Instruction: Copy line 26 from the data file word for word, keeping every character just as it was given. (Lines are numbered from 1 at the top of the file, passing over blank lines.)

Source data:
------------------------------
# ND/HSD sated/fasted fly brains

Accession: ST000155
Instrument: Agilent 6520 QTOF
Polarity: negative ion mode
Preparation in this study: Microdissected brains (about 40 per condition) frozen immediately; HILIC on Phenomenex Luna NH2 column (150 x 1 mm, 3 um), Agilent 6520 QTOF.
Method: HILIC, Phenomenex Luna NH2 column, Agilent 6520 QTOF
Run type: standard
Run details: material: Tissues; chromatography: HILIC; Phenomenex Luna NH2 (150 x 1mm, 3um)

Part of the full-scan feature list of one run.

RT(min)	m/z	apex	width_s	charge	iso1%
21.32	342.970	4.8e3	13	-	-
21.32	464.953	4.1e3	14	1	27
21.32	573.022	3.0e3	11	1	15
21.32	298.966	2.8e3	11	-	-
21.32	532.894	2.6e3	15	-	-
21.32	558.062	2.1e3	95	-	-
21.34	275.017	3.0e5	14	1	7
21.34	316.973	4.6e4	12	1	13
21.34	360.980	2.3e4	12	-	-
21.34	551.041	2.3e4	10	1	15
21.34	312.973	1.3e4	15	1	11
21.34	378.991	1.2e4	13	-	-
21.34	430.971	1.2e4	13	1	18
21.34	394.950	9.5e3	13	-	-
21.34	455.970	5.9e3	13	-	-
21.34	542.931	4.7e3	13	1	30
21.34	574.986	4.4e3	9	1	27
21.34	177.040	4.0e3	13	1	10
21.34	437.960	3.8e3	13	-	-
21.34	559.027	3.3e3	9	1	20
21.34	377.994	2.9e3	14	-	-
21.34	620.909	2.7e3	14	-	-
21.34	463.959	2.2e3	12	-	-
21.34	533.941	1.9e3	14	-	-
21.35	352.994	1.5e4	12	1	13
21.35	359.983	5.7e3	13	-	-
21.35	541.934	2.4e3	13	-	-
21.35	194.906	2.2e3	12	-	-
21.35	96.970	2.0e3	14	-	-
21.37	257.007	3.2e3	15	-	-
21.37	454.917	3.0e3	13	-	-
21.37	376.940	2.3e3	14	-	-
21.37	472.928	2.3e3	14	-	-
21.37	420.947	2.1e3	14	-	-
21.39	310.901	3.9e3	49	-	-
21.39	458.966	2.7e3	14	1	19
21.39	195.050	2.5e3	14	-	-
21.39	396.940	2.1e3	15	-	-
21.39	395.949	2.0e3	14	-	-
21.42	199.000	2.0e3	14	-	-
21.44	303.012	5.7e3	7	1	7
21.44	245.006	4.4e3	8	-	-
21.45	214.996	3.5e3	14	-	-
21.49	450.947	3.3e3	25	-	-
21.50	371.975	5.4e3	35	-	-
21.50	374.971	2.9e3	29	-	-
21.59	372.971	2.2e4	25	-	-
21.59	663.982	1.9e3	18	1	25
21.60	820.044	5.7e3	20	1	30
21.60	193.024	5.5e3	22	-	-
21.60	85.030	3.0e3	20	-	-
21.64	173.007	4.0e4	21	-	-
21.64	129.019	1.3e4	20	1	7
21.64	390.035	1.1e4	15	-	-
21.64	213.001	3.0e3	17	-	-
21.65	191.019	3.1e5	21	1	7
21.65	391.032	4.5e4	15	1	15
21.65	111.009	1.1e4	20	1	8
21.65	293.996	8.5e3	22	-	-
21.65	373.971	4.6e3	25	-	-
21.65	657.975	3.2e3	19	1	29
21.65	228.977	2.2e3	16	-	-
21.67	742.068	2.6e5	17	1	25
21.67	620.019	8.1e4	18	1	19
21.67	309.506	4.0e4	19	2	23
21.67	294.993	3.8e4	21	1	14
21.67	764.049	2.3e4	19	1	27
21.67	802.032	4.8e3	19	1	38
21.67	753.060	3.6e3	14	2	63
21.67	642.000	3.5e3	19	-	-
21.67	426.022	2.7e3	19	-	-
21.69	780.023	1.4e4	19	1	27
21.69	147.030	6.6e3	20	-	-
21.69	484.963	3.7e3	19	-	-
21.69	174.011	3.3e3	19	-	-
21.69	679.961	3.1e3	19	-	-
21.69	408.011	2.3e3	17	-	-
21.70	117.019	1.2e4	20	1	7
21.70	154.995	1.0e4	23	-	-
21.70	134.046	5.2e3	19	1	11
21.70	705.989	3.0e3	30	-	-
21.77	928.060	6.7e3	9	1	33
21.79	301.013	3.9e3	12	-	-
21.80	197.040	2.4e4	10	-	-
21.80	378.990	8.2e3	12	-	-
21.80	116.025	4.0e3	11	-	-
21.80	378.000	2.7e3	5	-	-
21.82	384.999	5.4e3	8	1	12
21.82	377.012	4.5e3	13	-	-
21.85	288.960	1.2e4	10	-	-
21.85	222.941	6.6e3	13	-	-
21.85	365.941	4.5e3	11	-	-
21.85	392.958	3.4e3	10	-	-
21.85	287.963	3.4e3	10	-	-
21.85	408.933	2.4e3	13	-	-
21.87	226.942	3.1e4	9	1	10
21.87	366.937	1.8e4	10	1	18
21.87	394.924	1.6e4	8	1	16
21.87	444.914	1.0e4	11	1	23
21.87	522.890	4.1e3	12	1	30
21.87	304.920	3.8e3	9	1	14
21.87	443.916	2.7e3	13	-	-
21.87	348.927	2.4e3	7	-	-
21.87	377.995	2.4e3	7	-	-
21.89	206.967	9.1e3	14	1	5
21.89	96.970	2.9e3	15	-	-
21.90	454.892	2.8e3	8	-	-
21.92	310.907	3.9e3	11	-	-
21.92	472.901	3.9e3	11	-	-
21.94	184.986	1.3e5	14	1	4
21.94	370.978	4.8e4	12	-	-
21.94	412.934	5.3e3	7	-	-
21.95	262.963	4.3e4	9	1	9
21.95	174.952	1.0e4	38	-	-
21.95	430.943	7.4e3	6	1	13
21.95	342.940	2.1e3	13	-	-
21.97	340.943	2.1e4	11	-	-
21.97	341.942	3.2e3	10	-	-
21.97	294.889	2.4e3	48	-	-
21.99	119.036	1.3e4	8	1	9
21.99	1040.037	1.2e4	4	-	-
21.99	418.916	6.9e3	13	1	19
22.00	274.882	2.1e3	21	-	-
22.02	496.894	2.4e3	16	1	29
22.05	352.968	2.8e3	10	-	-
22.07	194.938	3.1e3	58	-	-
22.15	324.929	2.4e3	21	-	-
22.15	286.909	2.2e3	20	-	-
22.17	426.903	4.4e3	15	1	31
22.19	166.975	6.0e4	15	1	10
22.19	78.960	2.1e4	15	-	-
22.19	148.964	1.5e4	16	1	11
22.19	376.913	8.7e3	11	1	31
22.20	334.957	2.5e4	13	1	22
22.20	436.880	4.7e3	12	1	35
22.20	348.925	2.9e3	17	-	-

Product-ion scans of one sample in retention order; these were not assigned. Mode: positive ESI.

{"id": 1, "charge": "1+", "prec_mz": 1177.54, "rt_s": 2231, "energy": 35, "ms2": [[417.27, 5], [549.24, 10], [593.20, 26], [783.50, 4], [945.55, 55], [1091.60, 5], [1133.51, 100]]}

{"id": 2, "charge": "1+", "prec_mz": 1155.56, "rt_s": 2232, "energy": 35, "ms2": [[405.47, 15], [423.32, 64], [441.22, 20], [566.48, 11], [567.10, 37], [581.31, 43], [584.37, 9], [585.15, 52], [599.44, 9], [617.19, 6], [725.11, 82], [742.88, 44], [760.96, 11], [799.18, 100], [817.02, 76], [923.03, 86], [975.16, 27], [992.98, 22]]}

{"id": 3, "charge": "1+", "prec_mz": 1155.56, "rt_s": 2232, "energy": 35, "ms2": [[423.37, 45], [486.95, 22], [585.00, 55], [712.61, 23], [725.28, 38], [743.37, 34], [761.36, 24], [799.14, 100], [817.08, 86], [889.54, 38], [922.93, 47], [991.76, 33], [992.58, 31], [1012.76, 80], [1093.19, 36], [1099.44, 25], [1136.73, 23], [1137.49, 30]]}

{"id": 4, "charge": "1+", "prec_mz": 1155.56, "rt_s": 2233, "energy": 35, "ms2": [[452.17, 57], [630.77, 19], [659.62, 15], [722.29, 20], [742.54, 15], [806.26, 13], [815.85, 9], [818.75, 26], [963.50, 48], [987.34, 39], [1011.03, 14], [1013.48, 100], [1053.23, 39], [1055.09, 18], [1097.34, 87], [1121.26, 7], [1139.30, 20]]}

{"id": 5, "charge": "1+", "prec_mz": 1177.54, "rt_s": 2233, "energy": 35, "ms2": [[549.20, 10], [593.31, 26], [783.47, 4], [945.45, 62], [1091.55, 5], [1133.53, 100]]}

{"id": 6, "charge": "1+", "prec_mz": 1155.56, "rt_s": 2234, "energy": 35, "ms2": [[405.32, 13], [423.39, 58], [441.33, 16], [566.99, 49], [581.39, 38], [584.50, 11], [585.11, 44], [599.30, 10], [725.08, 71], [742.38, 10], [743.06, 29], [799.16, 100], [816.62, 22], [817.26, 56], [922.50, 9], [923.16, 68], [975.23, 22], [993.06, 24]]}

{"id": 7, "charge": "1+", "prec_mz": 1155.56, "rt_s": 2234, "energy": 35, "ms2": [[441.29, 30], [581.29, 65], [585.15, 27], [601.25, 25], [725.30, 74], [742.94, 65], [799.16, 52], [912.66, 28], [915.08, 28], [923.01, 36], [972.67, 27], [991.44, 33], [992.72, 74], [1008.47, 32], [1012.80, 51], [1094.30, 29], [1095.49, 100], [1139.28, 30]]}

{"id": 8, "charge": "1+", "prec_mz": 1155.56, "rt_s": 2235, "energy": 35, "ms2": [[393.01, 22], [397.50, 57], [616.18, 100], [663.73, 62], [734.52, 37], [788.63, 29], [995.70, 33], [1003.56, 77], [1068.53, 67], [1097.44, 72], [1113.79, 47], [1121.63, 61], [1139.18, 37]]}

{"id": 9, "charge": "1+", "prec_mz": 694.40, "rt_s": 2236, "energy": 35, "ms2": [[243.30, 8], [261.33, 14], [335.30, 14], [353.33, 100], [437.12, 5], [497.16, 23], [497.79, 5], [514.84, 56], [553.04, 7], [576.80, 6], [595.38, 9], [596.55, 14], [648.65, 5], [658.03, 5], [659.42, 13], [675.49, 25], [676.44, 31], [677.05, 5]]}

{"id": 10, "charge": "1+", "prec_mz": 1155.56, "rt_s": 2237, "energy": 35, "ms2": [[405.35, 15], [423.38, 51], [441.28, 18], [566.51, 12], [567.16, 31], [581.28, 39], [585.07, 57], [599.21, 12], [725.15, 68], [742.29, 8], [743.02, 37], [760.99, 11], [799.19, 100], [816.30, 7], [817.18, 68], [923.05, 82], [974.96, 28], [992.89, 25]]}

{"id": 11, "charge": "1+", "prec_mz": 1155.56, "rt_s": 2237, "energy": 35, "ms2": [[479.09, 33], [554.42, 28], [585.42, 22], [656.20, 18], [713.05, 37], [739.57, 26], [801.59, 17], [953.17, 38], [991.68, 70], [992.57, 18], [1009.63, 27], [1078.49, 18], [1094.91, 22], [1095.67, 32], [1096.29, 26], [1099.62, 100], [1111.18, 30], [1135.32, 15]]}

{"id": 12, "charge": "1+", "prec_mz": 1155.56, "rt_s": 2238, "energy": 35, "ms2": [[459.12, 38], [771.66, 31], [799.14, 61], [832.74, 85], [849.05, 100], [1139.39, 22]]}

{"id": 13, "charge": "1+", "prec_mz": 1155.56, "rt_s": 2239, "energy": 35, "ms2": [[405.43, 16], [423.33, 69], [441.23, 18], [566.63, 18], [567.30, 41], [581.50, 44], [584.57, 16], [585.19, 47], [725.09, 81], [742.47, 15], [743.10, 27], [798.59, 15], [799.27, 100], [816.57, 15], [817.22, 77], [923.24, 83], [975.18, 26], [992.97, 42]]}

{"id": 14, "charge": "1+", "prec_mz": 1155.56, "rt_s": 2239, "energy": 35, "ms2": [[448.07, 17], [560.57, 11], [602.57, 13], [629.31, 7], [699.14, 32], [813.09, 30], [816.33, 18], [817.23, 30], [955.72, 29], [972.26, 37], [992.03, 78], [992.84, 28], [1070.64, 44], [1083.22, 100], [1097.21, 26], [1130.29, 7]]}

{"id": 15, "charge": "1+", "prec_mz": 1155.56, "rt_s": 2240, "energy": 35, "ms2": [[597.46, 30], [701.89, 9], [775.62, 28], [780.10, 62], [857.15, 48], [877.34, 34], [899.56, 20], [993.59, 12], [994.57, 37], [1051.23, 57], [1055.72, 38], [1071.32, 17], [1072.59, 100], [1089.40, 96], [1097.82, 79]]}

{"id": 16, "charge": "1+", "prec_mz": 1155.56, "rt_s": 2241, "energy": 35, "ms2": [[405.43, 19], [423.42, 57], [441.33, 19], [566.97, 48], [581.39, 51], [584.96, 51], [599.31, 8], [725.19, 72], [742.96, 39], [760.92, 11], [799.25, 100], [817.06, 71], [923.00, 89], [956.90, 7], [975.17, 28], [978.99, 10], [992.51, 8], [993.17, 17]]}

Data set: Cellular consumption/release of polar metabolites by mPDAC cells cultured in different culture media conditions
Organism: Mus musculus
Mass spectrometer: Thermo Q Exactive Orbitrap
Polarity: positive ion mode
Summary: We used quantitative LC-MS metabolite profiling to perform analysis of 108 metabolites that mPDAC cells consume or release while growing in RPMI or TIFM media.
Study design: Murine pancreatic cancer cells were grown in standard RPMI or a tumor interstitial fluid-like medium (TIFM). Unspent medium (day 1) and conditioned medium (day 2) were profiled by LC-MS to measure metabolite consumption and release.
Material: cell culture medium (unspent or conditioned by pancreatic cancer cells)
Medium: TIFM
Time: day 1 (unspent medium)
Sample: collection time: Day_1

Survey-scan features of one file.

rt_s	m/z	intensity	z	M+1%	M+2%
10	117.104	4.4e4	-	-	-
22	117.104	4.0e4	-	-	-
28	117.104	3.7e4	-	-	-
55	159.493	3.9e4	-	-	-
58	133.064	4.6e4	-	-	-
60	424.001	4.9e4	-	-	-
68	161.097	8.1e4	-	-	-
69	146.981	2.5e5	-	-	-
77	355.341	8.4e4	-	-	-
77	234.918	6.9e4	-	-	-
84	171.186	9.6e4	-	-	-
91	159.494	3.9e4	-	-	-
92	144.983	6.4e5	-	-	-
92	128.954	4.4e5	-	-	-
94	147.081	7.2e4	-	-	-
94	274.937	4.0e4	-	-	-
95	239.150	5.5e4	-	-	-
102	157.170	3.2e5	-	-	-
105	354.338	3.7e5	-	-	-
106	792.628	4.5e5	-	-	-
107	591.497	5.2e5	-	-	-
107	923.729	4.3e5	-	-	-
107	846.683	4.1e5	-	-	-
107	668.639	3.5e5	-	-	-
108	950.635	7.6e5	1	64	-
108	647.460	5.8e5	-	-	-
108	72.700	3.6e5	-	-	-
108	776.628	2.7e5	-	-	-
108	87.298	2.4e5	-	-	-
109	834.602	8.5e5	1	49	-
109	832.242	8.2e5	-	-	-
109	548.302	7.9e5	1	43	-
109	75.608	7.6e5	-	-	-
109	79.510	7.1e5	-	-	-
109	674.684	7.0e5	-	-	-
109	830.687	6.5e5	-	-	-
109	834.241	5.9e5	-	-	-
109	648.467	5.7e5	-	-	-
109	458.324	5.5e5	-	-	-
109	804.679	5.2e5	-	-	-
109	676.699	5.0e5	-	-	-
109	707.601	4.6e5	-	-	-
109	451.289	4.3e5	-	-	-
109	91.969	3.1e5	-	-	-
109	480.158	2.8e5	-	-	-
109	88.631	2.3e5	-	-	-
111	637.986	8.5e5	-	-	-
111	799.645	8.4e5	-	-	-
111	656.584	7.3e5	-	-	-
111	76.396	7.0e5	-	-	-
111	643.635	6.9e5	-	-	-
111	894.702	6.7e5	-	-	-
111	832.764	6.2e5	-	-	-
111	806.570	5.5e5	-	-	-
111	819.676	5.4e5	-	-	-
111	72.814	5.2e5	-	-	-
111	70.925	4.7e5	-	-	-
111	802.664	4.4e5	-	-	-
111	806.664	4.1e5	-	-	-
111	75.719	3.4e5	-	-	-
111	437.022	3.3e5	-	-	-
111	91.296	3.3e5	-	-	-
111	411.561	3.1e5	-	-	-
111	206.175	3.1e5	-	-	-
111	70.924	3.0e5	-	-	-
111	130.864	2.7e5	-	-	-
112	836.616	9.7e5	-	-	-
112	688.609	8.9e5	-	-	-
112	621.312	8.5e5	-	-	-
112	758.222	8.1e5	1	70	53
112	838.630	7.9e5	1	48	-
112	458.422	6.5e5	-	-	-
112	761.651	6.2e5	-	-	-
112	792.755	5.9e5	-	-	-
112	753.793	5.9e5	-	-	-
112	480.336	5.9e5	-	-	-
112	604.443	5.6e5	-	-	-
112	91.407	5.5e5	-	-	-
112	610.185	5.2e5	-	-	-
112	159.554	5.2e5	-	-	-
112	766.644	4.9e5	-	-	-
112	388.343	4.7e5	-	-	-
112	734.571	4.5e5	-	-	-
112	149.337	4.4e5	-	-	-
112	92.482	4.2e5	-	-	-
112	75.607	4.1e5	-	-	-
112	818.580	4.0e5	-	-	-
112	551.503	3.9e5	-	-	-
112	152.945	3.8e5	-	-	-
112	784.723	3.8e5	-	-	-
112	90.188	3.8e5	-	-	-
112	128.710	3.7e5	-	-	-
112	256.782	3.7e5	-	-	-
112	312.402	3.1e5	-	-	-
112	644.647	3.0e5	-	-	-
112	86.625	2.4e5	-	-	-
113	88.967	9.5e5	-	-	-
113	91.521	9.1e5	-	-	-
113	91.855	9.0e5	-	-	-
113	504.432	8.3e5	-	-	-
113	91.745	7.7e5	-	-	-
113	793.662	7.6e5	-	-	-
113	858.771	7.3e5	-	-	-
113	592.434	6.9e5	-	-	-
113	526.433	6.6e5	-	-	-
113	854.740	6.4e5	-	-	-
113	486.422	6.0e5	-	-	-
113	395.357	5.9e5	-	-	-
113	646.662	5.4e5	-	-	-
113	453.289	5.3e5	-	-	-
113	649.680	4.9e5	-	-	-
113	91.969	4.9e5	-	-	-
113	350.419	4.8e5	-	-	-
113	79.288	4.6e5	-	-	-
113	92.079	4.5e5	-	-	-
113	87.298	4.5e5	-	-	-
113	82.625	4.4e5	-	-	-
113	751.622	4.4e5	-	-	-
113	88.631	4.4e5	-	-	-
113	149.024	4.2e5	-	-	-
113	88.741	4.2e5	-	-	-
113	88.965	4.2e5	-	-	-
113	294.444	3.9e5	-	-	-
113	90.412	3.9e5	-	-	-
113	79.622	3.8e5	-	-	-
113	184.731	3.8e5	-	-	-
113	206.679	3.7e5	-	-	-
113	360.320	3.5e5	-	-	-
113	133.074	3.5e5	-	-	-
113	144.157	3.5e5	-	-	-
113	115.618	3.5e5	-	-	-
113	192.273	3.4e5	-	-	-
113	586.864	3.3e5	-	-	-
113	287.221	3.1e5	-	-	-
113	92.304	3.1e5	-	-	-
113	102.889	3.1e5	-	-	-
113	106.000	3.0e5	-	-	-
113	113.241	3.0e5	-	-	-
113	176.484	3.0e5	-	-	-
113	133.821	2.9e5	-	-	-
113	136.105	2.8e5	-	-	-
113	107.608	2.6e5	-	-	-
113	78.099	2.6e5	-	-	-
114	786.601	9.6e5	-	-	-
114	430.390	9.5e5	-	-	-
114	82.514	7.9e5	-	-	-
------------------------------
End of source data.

21.34	542.931	4.7e3	13	1	30